Boeing picks South Carolina for Dreamliner assembly line

The irresistible attraction of lower wages, a big state incentive and a non-union environment lured The Boeing Co. to announce this afternoon that it will build a second 787 Dreamliner production line in South Carolina.

Attempts by Sen. Patty Murray to orchestrate an eleventh-hour meeting between the company and its Machinists Union to salvage a new labor agreement deal weren't successful, and the company cast its lot with the site in North Charleston, S.C.

Boeing had sought no-strike concessions from the Machinists as part of the consideration for putting the second line in Everett where the first production line for the Dreamliner is located.But despite negotiations between the union and the company last week, the two sides were unable to reach an agreement.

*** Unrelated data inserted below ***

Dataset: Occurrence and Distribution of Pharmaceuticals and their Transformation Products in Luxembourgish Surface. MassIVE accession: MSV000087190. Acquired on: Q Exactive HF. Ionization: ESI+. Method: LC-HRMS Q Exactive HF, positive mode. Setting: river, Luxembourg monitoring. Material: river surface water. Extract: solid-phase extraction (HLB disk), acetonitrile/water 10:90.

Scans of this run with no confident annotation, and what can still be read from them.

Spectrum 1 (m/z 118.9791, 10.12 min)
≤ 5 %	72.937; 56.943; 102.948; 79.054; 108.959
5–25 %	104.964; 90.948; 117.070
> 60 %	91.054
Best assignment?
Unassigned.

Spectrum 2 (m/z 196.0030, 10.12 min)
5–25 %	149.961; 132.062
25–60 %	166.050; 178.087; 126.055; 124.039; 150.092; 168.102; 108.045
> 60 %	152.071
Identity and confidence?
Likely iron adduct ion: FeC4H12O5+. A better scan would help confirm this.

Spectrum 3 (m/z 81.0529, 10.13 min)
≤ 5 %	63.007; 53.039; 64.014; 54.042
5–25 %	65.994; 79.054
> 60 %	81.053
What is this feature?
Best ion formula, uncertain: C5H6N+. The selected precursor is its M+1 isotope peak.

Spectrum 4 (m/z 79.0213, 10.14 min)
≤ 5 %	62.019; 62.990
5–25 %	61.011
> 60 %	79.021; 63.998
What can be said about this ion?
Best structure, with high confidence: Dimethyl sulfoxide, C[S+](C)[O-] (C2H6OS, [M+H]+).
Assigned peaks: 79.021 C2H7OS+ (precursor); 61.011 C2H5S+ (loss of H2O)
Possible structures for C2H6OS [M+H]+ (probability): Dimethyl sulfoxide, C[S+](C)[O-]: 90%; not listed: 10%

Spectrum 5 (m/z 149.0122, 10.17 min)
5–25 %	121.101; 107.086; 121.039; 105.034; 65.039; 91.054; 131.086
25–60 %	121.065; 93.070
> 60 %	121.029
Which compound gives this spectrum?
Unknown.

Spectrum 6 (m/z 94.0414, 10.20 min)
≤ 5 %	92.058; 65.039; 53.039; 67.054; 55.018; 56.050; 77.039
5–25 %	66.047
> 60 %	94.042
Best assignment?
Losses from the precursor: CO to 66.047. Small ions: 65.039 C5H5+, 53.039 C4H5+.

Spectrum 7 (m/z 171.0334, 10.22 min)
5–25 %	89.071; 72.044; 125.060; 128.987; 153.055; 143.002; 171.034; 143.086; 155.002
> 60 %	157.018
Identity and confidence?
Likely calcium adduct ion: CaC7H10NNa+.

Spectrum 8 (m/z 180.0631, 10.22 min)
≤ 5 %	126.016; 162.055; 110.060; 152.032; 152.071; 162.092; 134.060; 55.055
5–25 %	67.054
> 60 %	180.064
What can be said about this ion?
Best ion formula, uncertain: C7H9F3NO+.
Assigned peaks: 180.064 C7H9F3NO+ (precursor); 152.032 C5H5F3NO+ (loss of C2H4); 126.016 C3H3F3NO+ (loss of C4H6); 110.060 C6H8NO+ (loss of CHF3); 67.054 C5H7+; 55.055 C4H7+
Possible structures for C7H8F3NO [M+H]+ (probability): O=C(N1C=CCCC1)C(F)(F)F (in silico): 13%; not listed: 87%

South Carolina is a right-to-work state where establishing a union is more difficult. The company has been the subject of multiple strikes in the last two decades at its production facilities in the Puget Sound area.

"Establishing a second 787 assembly line in Charleston will expand our production capability to meet the market demand for the airplane," said Boeing CEO Jim Albaugh, the new president of Boeing's commercial airplane operation.

"This decision allows us to continue building the synergies we have established in South Carolina with Boeing Charleston and Global Aeronautica," he said.

Members of Washington's congressional delegation expressed regret that the decision was for South Carolina.

As late as Wednesday morning Murray tried to bring the machinists union and Boeing back to the table. The union agreed. Boeing rejected the offer in a terse statement.

In addition to the non-union environment, Boeing will find wages substantially lower in South Carolina where assembly line workers make $14 an hour versus $26 in the Puget Sound area.

For Washington, the biggest potential impact may be long term. Boeing in the next decade is expected to create new planes to replace the 777 and the single-aisle 737. The 737 is built in Renton. The 777 is assembled in Everett.